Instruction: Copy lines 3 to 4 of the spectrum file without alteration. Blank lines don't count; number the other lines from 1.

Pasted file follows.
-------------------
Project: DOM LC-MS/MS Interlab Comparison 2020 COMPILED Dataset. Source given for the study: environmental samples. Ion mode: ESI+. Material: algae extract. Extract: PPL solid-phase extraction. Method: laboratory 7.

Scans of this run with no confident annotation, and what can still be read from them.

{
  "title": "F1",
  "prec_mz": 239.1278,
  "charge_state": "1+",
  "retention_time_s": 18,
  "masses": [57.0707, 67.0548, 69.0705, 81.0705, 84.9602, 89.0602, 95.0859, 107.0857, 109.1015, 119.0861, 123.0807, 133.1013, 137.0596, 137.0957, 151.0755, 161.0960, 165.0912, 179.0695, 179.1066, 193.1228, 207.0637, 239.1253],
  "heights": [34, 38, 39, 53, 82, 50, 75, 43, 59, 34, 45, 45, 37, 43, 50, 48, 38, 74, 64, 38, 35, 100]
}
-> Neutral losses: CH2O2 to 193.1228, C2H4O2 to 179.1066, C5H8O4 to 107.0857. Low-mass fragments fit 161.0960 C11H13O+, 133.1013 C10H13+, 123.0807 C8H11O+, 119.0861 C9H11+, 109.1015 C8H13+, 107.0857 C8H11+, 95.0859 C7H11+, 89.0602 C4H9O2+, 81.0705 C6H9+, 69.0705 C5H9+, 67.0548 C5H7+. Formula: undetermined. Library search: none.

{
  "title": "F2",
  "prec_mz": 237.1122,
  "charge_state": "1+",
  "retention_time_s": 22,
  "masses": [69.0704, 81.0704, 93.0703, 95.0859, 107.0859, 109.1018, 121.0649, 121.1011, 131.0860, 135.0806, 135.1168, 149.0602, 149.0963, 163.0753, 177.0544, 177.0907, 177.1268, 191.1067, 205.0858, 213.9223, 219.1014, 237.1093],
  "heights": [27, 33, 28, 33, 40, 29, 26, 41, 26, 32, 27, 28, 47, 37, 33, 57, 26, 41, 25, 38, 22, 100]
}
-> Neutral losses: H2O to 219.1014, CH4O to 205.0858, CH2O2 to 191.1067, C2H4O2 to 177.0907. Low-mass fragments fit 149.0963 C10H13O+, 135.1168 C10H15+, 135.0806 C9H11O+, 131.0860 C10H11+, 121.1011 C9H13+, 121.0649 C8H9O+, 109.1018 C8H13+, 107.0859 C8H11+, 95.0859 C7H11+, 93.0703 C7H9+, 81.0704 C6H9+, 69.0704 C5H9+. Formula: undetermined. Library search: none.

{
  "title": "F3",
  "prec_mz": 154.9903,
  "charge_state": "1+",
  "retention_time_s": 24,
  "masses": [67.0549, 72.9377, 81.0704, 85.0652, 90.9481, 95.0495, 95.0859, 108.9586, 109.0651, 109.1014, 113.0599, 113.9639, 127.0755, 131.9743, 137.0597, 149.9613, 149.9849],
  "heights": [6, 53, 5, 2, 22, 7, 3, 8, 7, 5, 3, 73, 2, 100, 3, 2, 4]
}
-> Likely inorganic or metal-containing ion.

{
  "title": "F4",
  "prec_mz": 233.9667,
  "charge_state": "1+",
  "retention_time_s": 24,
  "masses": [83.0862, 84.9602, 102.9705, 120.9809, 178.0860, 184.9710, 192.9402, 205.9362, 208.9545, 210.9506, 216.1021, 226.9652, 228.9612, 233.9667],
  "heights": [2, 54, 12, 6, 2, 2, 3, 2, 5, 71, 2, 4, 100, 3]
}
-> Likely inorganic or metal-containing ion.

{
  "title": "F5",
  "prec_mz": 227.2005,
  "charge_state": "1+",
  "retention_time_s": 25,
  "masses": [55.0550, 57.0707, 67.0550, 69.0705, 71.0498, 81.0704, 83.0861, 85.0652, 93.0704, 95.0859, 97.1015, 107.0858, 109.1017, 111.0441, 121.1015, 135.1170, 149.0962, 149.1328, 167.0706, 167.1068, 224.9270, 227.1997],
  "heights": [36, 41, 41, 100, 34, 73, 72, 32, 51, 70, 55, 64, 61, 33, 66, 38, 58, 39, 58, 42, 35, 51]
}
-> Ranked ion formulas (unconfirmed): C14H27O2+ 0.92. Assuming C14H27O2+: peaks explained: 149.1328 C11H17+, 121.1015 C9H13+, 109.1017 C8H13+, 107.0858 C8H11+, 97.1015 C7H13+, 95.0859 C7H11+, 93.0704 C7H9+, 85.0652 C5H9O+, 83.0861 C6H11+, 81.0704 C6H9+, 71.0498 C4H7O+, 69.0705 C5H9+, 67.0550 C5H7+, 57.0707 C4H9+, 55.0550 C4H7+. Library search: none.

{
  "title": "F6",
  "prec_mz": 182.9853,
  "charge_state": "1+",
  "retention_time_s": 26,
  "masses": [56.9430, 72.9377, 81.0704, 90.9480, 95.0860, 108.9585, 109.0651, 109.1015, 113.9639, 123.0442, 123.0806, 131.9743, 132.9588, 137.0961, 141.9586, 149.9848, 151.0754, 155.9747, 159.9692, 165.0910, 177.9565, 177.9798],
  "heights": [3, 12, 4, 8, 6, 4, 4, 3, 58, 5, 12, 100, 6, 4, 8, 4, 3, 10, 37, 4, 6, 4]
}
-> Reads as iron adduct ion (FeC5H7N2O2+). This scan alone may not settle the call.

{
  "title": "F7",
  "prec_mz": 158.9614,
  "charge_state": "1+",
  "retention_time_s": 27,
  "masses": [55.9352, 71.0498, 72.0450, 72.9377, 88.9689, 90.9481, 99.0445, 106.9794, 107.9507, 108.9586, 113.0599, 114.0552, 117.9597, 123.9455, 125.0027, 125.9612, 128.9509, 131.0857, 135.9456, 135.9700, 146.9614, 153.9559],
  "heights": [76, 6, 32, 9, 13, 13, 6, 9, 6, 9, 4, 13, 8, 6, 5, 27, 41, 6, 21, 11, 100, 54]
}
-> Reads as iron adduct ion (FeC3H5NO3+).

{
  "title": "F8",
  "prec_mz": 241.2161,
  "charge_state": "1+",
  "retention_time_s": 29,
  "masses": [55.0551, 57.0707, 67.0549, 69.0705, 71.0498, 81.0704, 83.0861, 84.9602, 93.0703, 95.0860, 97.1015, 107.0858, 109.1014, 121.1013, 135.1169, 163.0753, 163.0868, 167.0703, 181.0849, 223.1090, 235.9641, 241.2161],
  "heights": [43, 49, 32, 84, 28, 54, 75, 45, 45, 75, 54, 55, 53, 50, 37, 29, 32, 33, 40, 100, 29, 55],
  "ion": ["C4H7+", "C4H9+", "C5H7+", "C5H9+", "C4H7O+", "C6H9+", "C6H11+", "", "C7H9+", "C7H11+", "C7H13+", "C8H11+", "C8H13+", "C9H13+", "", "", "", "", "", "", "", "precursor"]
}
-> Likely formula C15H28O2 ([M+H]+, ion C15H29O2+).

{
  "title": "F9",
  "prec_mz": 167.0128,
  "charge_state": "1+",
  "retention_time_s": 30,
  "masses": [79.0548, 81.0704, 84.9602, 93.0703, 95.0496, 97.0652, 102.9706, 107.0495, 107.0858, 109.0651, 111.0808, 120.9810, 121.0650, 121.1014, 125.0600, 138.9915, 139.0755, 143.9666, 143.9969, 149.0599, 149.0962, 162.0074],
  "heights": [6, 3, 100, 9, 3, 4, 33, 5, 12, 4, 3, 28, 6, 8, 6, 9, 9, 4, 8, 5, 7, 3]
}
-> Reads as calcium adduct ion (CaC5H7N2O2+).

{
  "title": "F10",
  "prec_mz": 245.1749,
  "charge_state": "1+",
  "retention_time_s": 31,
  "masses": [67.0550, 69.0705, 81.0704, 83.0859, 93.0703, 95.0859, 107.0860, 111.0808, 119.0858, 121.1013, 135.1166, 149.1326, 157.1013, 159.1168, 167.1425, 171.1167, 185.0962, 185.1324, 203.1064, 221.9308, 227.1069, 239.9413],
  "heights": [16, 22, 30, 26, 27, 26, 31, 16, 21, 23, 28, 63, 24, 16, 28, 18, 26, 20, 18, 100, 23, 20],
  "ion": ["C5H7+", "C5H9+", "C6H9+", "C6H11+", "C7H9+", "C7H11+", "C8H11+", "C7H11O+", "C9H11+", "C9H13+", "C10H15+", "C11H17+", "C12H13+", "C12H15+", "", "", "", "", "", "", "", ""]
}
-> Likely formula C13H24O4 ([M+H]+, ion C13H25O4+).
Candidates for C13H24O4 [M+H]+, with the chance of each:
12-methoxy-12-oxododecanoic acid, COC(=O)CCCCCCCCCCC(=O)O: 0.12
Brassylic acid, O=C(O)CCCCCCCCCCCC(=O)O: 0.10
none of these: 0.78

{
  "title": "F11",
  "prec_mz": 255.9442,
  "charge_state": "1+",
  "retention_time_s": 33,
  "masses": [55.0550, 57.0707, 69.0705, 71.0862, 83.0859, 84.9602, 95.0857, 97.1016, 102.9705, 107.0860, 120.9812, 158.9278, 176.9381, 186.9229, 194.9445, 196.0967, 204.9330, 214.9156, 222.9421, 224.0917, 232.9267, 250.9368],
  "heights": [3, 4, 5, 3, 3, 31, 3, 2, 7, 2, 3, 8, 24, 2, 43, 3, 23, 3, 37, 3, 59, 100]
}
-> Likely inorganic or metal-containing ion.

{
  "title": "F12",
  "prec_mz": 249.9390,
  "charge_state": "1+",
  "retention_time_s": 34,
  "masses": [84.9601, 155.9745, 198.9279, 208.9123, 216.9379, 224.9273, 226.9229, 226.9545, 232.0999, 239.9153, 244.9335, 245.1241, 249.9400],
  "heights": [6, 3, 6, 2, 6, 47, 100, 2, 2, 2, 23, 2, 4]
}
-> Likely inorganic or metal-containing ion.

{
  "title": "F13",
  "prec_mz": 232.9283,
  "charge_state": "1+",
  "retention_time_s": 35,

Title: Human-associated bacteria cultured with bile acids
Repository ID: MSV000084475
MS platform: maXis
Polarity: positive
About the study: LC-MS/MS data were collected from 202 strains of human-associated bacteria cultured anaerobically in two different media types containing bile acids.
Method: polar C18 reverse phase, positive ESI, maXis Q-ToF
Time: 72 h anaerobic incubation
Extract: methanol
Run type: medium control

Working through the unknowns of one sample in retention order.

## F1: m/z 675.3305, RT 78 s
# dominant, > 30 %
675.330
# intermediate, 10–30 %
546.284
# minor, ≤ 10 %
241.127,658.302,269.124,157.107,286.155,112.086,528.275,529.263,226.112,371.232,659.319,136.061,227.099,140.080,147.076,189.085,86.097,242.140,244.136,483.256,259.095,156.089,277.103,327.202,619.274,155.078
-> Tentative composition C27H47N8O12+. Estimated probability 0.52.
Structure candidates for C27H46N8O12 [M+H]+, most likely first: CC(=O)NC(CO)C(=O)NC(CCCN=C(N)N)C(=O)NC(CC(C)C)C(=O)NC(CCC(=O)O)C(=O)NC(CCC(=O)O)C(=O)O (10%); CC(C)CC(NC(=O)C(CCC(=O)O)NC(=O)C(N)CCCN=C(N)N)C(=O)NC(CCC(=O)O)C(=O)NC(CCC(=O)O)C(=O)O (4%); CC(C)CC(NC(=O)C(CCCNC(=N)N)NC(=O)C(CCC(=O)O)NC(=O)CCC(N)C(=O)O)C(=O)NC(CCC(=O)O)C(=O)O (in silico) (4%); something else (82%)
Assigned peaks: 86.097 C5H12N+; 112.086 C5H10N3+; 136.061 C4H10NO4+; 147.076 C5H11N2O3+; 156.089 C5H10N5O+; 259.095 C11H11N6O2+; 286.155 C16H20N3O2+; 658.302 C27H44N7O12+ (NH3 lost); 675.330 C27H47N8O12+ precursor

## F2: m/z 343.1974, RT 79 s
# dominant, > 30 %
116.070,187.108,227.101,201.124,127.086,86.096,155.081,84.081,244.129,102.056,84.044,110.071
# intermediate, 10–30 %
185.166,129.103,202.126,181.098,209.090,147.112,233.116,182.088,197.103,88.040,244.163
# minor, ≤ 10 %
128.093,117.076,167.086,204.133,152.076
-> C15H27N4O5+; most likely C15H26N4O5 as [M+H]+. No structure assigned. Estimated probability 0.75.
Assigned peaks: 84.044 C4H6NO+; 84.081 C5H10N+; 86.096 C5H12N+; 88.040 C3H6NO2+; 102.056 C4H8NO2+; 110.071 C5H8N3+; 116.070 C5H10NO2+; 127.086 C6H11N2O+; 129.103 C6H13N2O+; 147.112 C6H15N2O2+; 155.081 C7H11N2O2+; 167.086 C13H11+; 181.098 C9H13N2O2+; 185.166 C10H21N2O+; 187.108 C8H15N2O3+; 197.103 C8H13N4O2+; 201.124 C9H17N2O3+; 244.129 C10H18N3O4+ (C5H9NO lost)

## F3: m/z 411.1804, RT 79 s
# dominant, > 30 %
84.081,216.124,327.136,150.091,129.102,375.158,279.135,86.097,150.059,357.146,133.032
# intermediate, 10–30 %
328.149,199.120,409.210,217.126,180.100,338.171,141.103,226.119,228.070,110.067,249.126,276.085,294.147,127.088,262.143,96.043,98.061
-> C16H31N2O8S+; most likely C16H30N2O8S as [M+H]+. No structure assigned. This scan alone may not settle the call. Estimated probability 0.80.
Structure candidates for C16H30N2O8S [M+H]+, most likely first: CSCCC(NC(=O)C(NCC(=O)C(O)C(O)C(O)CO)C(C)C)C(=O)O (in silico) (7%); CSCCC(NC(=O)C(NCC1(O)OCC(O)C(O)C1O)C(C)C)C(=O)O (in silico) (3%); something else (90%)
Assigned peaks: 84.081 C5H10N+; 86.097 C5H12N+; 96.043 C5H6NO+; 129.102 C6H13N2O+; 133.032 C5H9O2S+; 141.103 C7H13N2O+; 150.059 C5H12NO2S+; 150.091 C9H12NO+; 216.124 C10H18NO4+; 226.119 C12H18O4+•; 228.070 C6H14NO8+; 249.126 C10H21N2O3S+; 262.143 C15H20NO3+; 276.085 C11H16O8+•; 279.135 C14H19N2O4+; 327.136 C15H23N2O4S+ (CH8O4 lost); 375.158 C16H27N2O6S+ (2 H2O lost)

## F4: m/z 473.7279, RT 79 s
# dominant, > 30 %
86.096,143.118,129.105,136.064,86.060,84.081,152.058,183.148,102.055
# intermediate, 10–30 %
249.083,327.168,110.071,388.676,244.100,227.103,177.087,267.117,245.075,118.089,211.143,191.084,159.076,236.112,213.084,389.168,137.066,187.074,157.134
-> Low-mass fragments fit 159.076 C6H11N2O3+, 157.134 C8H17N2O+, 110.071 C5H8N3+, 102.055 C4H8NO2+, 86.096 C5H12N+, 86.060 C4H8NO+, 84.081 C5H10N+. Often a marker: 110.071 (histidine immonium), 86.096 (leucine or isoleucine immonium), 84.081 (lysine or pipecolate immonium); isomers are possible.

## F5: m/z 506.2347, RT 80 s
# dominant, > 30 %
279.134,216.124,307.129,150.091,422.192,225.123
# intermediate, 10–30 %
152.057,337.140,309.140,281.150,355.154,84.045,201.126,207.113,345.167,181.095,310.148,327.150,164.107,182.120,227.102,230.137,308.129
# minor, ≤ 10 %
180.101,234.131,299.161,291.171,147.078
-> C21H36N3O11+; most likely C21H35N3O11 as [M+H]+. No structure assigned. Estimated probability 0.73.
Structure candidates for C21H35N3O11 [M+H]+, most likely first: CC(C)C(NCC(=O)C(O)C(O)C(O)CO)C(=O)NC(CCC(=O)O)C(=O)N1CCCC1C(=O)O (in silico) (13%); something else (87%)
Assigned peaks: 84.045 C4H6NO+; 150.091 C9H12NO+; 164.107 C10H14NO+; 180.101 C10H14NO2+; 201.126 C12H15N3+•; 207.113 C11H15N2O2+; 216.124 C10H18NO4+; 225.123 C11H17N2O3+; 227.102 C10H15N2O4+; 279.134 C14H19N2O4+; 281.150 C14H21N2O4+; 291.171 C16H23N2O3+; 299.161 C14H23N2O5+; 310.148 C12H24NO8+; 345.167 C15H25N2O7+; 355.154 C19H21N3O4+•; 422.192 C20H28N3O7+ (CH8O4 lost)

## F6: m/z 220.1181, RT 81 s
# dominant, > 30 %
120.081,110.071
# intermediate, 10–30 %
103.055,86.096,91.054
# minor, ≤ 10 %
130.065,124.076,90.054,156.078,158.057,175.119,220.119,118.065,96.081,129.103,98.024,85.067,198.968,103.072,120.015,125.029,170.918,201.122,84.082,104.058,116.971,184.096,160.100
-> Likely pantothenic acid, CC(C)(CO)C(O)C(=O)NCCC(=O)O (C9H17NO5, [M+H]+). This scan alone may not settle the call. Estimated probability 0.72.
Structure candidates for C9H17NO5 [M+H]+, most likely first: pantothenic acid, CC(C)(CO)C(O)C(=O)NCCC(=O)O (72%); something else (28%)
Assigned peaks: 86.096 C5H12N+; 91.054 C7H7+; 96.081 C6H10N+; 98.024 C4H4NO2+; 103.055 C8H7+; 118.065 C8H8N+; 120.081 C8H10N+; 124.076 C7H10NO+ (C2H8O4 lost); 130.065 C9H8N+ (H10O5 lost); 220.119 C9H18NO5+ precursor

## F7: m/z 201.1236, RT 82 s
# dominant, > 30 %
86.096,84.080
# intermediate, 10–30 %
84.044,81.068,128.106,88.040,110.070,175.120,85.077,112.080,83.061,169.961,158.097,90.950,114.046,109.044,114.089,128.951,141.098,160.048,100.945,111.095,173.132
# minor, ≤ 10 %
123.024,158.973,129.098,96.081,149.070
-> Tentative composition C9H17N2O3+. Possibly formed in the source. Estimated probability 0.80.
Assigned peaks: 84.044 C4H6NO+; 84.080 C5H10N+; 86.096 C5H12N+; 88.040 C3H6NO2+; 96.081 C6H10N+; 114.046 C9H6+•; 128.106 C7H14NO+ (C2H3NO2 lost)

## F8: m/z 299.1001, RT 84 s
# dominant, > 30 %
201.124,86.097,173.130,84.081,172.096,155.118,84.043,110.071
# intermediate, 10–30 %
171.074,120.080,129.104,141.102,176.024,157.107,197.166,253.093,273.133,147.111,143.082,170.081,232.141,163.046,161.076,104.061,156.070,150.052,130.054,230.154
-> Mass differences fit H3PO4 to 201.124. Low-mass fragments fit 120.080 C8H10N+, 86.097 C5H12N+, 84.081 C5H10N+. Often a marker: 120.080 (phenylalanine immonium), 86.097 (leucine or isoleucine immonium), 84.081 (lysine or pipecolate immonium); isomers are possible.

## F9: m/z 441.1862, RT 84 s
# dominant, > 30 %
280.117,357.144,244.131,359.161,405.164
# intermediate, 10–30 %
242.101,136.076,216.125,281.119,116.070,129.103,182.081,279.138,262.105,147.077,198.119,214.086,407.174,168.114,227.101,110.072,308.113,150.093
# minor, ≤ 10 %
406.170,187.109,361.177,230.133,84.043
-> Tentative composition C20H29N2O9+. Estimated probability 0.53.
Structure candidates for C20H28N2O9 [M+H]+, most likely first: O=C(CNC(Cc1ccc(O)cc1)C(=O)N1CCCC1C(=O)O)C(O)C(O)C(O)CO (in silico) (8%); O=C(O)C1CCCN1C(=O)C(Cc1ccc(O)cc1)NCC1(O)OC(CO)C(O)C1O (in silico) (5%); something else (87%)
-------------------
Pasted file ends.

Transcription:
{
  "title": "F1",